Brad Moline expected Allo Communications to be successful in Lincoln, but the demand so far has greatly exceeded projections.
Moline, the president of the communications company now owned by Nelnet, said Lincoln pre-sales of Allo's services to date have been more than double what the company projected.
"I've never seen a community just embrace us like this," he said.
Moline spoke during Nelnet's annual meeting Thursday at the Courtyard Marriott in the Haymarket and then spoke to the Journal Star afterward.
Moline said Allo is planning to spend $50 million this year on capital expenditures, with most of that going toward the fiber build-out in Lincoln.
Allo currently is building out fiber networks in and around downtown and in east and southeast Lincoln, and he said there are eight crews working in the city right now.
Moline said service should be available to the first Lincoln customers by late July or early August.
That service will include high-speed Internet, with speeds up to 1 gigabit available, as well as digital television and landline phone services.
He also said that the company is planning to hire at least 100 employees in Lincoln this year, which will double the size of Allo's entire workforce.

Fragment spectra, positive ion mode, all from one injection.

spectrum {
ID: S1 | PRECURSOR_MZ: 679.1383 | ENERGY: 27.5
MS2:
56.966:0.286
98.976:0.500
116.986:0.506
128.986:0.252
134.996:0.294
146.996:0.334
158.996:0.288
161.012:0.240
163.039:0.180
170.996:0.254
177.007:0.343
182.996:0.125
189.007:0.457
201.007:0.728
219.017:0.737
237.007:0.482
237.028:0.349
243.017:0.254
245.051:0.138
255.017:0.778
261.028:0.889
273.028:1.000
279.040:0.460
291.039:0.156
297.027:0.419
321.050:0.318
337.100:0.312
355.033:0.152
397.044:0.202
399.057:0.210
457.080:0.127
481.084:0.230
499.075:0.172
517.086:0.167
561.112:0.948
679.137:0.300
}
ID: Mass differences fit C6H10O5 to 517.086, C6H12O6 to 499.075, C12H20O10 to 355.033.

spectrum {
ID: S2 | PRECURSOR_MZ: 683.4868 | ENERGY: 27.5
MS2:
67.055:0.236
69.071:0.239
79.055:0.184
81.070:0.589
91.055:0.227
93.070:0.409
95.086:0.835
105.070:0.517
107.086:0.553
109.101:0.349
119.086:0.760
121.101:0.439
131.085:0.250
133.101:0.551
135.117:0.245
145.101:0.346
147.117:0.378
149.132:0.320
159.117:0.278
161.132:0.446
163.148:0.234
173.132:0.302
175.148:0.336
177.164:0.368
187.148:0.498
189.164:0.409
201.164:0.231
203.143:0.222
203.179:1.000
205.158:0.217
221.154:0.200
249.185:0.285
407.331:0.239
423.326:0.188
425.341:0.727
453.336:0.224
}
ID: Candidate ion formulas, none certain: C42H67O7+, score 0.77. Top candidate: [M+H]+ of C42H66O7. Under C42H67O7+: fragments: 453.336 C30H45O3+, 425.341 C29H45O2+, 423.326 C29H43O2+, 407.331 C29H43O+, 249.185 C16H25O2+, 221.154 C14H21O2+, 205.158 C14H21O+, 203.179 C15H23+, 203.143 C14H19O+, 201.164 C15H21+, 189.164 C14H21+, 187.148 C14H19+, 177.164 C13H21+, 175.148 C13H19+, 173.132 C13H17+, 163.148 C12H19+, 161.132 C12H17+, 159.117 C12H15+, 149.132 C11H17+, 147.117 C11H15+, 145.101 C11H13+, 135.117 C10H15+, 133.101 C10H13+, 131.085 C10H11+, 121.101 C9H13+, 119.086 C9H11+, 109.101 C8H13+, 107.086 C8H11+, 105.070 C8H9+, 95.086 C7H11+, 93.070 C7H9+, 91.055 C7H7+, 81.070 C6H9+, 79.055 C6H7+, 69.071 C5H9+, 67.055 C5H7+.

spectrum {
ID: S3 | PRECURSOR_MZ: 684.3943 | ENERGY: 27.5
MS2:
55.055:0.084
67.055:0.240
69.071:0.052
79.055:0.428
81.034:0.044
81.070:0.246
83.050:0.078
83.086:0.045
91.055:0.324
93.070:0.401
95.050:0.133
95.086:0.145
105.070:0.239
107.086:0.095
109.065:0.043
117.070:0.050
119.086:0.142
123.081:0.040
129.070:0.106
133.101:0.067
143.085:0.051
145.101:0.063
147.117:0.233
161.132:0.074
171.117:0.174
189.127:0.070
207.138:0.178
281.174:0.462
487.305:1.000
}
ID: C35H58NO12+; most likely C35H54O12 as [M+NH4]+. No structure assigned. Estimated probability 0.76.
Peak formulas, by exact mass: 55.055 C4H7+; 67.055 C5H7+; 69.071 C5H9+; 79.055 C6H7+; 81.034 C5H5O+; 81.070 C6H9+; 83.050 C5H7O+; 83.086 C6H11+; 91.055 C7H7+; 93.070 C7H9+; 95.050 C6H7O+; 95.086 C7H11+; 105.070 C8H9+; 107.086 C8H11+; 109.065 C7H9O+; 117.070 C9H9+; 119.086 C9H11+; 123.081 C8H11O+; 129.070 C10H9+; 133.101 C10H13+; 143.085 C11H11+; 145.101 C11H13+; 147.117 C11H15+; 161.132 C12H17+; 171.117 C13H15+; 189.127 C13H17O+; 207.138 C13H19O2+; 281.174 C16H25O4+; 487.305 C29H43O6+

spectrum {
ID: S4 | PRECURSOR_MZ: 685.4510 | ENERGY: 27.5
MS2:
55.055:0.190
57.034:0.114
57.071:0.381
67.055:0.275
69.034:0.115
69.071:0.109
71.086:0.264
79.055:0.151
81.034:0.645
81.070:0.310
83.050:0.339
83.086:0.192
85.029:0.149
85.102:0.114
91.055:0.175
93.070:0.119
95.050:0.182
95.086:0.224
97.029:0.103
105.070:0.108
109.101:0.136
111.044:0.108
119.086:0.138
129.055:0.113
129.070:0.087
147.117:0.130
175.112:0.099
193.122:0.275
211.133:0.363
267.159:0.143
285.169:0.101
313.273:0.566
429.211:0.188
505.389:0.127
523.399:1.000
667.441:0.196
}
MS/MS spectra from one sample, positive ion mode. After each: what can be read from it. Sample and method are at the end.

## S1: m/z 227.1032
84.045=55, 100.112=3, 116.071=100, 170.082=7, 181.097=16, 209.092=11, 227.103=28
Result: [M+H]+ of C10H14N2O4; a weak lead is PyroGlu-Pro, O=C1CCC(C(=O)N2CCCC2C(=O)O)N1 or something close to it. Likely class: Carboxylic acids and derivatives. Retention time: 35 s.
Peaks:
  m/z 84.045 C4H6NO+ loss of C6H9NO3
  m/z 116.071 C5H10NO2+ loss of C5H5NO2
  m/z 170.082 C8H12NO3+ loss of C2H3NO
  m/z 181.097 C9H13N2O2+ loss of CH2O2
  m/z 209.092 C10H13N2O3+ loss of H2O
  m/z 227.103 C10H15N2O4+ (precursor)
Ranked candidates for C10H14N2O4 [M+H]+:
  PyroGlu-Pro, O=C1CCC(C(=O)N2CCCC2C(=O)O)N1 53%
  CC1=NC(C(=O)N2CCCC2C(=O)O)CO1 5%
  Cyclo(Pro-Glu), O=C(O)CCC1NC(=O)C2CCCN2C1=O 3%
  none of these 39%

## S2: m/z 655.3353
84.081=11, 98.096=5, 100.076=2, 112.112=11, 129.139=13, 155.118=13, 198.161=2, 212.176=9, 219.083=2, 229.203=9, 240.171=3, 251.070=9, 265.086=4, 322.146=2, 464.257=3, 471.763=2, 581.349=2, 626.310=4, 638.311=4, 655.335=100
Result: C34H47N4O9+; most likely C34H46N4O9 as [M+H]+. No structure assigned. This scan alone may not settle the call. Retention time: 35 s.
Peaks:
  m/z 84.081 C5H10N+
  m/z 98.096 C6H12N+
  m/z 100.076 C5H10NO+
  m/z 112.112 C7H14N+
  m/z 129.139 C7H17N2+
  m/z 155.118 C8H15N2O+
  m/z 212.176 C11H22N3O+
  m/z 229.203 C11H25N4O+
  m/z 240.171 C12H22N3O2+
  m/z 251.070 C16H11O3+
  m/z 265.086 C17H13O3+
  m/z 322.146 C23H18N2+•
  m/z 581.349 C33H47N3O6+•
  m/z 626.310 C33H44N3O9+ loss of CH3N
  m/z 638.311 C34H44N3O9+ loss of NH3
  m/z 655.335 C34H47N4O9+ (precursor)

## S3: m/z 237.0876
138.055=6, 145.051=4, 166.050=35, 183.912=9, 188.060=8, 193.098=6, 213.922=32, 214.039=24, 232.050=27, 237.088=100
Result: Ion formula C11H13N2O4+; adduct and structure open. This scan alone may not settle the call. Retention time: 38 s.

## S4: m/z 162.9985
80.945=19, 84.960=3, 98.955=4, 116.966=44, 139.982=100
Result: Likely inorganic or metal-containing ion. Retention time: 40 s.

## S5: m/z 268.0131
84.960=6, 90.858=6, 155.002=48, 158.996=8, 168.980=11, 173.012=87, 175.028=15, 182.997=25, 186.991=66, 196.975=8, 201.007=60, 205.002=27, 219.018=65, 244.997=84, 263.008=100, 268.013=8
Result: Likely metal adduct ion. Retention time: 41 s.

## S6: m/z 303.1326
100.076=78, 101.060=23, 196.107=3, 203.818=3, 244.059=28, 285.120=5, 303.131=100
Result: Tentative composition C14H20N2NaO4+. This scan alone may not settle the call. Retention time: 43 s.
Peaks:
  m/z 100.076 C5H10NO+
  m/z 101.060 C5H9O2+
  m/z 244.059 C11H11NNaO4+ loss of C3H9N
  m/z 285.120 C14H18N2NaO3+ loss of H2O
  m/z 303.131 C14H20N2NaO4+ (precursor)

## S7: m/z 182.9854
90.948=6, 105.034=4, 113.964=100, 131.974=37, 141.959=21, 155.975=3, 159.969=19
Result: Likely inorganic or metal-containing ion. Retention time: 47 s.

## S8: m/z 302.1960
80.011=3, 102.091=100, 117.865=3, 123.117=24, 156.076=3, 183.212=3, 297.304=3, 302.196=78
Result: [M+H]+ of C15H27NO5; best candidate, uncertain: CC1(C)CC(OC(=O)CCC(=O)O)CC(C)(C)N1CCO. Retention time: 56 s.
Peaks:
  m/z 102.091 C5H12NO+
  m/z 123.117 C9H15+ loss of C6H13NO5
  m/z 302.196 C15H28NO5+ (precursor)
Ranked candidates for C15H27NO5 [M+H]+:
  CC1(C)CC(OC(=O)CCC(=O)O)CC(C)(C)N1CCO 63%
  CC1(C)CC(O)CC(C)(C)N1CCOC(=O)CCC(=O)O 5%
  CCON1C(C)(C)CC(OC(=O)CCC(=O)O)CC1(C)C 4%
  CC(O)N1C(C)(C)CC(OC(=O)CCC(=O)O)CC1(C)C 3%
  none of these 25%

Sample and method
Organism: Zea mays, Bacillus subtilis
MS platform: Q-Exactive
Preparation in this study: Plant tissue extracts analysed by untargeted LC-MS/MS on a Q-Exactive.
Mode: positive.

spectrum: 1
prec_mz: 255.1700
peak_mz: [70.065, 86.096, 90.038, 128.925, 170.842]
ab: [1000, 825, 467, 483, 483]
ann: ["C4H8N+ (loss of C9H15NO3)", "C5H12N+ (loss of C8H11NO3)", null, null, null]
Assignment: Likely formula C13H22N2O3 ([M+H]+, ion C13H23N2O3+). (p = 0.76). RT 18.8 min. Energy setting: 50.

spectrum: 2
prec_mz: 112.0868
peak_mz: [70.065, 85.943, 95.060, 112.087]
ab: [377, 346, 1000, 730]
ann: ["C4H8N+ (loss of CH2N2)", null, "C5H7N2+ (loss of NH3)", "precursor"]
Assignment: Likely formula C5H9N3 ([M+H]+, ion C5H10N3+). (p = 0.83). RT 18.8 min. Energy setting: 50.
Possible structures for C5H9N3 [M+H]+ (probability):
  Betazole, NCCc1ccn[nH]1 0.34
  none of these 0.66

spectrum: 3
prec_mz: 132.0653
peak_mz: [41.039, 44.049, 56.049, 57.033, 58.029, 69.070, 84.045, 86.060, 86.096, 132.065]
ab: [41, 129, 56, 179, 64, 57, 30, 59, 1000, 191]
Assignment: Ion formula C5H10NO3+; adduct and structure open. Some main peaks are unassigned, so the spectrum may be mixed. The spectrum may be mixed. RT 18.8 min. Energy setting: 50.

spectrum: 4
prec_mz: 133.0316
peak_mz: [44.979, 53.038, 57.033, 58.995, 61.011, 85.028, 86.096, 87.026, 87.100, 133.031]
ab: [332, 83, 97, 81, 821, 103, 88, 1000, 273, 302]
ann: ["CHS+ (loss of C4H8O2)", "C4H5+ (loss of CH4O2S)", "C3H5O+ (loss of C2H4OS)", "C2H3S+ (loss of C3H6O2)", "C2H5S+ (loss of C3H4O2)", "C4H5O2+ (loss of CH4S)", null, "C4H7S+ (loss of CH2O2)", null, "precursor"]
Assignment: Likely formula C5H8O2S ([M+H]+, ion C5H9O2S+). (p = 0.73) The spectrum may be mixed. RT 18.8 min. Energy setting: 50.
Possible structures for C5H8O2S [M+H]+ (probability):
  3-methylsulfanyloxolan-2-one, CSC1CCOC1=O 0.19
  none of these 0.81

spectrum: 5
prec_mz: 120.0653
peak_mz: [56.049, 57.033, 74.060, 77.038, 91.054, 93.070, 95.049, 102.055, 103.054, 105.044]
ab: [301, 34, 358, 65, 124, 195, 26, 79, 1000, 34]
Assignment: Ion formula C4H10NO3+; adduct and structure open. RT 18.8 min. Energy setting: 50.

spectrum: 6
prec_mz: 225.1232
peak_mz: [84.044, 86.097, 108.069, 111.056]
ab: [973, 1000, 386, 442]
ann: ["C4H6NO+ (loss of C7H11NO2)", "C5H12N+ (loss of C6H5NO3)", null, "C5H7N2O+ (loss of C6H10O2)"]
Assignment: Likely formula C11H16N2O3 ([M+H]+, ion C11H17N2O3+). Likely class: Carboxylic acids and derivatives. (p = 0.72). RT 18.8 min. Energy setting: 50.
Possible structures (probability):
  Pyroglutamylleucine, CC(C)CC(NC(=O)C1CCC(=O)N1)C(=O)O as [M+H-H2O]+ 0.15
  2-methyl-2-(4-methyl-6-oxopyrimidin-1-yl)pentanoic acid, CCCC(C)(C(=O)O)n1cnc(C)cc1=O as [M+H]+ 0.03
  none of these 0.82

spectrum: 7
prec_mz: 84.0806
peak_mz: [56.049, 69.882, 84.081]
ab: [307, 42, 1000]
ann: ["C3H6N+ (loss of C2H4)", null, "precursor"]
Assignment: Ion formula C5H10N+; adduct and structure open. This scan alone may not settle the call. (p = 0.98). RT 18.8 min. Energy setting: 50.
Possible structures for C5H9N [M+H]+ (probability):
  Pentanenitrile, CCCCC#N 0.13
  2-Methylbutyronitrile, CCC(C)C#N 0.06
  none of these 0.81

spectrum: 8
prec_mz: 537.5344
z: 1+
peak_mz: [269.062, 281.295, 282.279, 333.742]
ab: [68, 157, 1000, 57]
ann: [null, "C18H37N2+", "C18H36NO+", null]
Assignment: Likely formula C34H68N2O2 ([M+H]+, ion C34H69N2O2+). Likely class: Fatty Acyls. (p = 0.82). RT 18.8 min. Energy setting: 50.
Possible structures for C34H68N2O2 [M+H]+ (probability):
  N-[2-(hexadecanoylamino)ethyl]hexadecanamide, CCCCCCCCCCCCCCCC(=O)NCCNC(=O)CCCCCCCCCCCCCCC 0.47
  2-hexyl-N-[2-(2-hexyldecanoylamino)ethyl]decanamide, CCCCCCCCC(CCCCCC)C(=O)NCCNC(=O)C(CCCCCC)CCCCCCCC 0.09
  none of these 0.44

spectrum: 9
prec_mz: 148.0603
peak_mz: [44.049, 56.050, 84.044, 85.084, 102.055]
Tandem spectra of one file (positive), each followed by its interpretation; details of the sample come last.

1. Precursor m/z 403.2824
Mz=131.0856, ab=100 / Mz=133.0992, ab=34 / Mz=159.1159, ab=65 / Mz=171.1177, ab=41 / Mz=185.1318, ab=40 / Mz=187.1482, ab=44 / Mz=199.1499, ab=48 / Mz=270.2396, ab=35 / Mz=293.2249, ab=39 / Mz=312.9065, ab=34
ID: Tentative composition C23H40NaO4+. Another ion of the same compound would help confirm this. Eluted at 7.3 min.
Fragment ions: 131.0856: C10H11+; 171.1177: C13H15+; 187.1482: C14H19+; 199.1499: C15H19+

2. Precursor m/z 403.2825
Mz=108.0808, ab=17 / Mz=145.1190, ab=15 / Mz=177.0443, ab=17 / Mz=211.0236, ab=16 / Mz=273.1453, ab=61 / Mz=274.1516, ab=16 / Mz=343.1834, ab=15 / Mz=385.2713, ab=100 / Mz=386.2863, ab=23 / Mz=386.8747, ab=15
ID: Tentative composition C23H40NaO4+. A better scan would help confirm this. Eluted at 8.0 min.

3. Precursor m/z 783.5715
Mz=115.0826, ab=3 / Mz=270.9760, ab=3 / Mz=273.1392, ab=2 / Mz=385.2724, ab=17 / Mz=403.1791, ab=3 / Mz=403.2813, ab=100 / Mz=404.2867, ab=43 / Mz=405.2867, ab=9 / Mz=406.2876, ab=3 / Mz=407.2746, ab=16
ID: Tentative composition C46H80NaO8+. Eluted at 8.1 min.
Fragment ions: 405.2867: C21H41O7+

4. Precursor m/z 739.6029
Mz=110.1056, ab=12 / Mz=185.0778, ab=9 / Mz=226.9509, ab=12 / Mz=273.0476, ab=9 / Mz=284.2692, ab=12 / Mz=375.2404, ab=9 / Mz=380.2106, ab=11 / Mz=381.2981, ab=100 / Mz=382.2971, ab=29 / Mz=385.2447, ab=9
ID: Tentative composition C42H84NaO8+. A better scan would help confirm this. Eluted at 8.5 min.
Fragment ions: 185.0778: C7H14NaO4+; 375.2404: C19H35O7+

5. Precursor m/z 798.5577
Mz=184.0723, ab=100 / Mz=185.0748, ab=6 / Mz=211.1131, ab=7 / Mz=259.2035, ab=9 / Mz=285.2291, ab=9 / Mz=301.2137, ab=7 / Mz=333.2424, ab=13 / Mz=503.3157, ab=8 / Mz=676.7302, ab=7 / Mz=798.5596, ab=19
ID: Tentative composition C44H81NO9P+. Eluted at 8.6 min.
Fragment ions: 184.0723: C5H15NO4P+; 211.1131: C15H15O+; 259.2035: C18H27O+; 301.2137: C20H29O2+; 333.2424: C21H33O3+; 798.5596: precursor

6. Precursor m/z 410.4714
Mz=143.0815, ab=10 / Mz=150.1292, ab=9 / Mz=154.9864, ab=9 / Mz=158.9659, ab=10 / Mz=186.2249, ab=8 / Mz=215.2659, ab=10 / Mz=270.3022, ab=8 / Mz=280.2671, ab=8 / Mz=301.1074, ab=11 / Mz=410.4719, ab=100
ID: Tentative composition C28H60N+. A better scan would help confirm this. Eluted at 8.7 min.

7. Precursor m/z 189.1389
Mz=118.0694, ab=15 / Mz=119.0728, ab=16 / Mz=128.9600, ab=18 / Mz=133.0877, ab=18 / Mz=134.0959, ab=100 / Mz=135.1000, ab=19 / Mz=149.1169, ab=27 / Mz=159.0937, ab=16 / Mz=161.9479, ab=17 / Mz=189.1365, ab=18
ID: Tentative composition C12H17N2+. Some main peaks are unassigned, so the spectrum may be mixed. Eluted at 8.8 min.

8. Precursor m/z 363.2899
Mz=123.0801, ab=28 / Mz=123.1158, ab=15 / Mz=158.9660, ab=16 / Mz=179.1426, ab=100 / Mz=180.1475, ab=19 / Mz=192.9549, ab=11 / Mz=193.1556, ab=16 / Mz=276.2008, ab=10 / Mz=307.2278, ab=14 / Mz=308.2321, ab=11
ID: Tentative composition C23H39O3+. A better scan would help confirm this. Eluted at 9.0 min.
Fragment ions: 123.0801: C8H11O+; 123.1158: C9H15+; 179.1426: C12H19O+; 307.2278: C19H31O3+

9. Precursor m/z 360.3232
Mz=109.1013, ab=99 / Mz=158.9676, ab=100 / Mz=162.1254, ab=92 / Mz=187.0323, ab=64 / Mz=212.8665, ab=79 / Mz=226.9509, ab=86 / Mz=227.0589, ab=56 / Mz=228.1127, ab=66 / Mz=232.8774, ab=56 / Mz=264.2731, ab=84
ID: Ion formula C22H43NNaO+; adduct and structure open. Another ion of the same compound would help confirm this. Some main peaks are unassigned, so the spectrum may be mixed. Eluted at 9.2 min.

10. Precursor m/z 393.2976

Allo, which Nelnet bought last year for a little over $46 million, is a key cog in Nelnet's strategy to diversify the company.
CEO Jeff Noordhoek said the company has evolved from what started out as a "simple idea" 20 years ago to start a finance company outside of banks that bought student loans.
Nelnet still makes most of its money from student loans, both in interest earnings from its existing portfolio of loans and its servicing business for the federal government and private companies.
But the company is growing other parts of the business. Nelnet Business Solutions, its payment processing business, increased revenue to $120 million last year, up from $98 million the year before.
Nelnet also invested more than $100 million in non-core business operations in 2015, including its $46 million purchase of Allo, a $41 million equity investment in Hudl, $18 million in real estate investments and $8 million in angel/venture capital investments.
Noordhoek told those in attendance at the meeting that those are all long-term investments that will take time to pay off for shareholders.
"The things we do this year will play out years from now," he said.